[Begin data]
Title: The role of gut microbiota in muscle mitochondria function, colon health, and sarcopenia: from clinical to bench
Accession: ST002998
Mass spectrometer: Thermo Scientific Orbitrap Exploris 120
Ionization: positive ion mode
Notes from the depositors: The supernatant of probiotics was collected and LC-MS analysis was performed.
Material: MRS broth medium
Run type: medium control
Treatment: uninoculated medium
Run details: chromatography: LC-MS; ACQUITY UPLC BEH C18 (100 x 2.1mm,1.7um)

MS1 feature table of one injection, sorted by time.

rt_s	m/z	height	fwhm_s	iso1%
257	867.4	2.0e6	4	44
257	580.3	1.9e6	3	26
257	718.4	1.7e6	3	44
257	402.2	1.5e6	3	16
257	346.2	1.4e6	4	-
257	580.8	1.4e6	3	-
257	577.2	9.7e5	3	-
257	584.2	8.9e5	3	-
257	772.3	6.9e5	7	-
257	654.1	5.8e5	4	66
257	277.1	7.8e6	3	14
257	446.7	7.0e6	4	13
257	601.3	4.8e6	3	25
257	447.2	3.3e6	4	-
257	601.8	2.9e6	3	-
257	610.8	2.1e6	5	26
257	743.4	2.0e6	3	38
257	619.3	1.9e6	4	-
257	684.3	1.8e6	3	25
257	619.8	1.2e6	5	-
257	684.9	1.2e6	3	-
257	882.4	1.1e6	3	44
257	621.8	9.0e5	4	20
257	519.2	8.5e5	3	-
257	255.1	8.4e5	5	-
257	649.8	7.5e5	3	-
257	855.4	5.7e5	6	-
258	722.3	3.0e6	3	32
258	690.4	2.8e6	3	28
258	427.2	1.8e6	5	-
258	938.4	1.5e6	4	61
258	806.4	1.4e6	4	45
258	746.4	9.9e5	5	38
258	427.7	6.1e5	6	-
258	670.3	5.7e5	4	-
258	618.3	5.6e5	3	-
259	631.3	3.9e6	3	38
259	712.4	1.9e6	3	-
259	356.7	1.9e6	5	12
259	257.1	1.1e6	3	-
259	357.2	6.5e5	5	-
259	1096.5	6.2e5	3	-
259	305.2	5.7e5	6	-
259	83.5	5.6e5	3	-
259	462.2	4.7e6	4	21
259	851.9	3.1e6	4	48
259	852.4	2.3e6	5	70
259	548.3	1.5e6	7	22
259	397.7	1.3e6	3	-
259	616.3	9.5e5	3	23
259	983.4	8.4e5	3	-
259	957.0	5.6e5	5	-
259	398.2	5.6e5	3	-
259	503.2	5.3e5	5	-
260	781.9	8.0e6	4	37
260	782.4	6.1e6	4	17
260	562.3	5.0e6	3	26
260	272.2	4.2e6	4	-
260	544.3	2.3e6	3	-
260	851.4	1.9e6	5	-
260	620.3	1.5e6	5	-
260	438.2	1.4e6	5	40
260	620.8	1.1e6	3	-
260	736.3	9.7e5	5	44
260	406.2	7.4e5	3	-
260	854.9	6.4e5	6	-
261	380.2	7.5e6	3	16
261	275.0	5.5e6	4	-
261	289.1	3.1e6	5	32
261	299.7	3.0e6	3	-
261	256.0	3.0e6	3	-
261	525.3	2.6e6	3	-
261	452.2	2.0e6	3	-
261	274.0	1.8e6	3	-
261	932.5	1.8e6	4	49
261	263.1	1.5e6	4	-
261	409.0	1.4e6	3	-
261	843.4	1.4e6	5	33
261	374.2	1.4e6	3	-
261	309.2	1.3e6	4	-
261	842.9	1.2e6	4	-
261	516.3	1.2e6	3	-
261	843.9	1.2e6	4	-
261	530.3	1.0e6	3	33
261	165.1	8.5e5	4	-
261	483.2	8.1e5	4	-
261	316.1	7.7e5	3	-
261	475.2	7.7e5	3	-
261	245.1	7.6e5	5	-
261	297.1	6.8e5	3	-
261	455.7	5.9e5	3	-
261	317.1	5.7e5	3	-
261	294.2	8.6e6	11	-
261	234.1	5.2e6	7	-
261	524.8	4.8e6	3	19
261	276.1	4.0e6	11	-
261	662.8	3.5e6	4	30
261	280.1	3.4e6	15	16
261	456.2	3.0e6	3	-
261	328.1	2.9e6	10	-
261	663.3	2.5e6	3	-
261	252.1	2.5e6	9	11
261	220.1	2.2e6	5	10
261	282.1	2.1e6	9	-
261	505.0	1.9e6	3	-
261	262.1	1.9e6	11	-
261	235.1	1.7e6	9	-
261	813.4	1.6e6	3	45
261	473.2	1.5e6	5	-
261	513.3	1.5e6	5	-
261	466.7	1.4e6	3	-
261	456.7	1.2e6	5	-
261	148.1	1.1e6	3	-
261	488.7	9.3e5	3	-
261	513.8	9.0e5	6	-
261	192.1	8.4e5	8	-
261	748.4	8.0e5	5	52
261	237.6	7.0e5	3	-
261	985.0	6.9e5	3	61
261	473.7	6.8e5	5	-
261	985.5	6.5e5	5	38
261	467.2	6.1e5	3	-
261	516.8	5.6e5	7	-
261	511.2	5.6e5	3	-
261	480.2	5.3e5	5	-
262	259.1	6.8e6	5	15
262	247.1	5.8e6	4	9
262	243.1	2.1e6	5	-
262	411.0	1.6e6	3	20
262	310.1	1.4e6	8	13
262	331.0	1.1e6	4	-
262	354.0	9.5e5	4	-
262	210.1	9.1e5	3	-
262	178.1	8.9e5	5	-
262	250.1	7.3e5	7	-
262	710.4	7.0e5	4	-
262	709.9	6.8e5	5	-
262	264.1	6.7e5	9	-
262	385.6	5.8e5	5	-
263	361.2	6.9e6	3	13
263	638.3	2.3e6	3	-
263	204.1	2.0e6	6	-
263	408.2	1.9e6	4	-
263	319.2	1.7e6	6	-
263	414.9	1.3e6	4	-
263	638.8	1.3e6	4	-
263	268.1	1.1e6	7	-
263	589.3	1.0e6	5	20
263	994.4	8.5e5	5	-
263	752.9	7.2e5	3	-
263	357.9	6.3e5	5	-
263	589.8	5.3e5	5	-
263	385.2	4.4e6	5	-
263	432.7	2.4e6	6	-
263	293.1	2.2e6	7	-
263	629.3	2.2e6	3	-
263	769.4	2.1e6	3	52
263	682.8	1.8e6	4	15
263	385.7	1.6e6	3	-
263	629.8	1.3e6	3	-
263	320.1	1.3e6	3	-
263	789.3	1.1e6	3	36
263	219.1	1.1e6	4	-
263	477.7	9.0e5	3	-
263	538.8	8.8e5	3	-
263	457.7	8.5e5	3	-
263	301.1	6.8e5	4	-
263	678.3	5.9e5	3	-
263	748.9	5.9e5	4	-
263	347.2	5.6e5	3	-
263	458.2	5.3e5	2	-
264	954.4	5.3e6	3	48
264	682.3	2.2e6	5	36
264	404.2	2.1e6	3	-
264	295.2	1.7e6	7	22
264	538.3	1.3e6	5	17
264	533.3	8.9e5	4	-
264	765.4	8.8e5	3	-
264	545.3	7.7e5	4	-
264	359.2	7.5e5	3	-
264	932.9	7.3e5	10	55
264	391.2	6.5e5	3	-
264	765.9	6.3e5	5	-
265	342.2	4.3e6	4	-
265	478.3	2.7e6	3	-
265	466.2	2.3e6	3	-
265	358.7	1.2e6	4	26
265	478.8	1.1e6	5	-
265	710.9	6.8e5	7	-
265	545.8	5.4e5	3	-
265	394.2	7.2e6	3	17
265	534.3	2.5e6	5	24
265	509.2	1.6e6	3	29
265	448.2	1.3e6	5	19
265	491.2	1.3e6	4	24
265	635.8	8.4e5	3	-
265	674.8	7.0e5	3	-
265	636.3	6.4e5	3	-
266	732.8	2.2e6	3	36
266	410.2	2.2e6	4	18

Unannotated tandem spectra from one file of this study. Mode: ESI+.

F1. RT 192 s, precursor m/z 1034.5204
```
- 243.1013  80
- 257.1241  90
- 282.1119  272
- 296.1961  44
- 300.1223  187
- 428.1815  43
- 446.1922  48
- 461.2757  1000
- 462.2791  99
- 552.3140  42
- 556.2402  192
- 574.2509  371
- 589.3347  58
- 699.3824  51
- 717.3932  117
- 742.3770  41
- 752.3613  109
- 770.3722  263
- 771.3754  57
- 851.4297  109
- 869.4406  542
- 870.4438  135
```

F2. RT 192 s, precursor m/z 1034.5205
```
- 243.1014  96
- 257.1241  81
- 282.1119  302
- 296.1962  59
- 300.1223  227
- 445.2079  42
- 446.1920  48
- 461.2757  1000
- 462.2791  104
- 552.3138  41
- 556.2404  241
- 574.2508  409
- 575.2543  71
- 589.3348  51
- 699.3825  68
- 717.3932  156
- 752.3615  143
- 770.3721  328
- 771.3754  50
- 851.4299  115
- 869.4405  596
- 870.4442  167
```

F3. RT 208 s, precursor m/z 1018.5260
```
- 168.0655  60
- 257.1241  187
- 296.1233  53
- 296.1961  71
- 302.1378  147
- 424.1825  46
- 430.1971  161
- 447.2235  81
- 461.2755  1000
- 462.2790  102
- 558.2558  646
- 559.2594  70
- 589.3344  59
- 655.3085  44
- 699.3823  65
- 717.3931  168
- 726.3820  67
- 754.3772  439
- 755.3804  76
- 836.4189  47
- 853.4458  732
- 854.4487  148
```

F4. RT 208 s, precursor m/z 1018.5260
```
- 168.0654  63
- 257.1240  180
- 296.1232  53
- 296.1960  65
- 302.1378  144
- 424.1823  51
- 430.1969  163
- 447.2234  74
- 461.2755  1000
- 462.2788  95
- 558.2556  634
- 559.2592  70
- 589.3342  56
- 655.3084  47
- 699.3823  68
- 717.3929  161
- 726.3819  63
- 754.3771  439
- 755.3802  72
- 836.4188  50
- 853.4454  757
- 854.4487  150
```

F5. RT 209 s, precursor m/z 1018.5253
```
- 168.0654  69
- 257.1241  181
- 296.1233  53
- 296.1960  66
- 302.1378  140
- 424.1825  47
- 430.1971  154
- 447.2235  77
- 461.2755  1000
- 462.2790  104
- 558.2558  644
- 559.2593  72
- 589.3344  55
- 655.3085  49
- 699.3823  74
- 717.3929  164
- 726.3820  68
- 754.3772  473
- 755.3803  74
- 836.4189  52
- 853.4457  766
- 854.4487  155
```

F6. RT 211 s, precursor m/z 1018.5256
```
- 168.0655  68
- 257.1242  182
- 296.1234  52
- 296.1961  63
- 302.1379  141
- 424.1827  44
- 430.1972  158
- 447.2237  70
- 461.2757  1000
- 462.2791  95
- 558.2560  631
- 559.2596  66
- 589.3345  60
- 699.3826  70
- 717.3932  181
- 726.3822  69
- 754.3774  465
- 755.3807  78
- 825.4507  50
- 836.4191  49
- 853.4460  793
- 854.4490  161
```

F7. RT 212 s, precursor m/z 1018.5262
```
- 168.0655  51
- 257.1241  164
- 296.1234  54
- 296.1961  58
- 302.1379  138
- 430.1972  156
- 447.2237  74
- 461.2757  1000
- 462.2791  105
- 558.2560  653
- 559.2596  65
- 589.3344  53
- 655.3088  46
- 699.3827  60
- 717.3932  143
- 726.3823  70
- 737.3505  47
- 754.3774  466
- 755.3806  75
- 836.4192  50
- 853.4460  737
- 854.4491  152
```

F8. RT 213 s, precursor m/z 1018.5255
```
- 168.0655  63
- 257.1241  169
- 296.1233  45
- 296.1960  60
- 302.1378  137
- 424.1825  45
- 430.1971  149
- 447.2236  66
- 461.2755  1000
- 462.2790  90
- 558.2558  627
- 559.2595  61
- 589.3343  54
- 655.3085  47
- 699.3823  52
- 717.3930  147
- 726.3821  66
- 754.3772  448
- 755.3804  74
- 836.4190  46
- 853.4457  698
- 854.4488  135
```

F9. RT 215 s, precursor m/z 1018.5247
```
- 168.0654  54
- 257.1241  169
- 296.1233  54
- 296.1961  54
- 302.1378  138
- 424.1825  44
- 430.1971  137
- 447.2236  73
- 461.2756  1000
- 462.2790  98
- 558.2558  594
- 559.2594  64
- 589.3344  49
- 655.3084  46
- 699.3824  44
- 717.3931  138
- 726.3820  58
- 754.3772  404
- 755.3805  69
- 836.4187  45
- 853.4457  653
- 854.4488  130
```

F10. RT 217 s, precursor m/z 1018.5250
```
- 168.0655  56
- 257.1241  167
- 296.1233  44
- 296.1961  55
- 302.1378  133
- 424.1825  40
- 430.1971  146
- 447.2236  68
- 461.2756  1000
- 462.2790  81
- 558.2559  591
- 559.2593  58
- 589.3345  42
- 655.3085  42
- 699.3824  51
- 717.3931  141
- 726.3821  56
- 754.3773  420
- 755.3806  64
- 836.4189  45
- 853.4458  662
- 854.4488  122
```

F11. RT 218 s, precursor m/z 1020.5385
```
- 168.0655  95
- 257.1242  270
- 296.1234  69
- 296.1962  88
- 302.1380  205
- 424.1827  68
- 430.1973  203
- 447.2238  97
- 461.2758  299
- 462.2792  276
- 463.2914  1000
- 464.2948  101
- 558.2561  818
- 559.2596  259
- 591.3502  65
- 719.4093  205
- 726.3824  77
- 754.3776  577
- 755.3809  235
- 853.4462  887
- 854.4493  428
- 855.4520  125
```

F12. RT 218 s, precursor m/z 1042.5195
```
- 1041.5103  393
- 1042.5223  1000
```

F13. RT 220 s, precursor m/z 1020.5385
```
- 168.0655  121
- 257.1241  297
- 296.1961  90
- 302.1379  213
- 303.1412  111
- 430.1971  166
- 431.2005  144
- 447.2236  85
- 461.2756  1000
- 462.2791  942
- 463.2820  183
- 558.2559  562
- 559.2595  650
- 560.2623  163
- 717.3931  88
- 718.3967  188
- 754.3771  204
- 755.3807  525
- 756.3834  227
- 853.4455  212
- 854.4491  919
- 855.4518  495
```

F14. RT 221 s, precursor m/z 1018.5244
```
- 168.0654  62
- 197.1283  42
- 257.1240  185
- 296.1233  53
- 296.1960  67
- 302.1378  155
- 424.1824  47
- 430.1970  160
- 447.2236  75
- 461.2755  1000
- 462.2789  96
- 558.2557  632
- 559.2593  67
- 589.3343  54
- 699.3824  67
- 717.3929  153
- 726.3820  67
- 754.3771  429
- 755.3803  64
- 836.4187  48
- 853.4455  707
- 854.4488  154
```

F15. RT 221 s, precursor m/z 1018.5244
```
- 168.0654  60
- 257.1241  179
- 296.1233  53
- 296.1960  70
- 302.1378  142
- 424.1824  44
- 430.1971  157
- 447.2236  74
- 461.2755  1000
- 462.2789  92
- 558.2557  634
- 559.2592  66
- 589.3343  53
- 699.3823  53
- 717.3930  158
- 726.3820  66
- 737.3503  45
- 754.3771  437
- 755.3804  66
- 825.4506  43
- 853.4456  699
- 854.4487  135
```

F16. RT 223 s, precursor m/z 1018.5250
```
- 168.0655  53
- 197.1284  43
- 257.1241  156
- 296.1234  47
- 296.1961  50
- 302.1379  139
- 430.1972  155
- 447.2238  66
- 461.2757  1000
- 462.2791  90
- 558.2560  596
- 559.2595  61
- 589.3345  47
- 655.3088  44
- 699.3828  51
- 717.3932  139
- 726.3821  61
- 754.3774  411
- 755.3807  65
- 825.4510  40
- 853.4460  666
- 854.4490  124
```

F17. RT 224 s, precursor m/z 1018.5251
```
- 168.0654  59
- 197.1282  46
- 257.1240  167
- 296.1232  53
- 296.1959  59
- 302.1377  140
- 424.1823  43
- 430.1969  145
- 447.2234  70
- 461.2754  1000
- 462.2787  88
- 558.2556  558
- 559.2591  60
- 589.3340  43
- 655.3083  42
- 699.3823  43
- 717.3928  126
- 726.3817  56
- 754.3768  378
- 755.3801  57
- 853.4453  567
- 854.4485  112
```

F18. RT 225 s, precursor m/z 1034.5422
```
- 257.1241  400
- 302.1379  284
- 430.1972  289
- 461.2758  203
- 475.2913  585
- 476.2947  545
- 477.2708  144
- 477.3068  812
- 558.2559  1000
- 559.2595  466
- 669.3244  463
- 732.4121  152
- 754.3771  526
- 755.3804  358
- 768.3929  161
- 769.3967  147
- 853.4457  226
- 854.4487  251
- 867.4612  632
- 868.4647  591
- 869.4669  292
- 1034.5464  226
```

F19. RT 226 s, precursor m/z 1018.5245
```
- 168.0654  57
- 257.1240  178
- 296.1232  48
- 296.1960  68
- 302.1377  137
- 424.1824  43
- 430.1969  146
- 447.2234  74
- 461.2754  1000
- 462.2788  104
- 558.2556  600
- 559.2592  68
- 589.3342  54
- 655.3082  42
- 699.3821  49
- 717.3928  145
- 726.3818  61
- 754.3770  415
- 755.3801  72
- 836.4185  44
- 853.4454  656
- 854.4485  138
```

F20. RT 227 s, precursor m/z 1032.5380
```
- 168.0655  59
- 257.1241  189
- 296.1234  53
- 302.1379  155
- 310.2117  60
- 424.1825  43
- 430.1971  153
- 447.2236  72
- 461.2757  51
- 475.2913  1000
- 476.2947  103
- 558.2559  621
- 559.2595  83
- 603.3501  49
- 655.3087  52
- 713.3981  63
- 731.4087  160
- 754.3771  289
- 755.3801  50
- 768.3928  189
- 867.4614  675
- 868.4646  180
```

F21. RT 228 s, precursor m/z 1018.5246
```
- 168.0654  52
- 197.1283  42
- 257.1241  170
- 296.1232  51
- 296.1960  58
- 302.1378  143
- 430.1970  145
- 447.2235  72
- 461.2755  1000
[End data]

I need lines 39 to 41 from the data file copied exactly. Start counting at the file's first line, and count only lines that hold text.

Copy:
258	722.3	3.0e6	3	32
258	690.4	2.8e6	3	28
258	427.2	1.8e6	5	-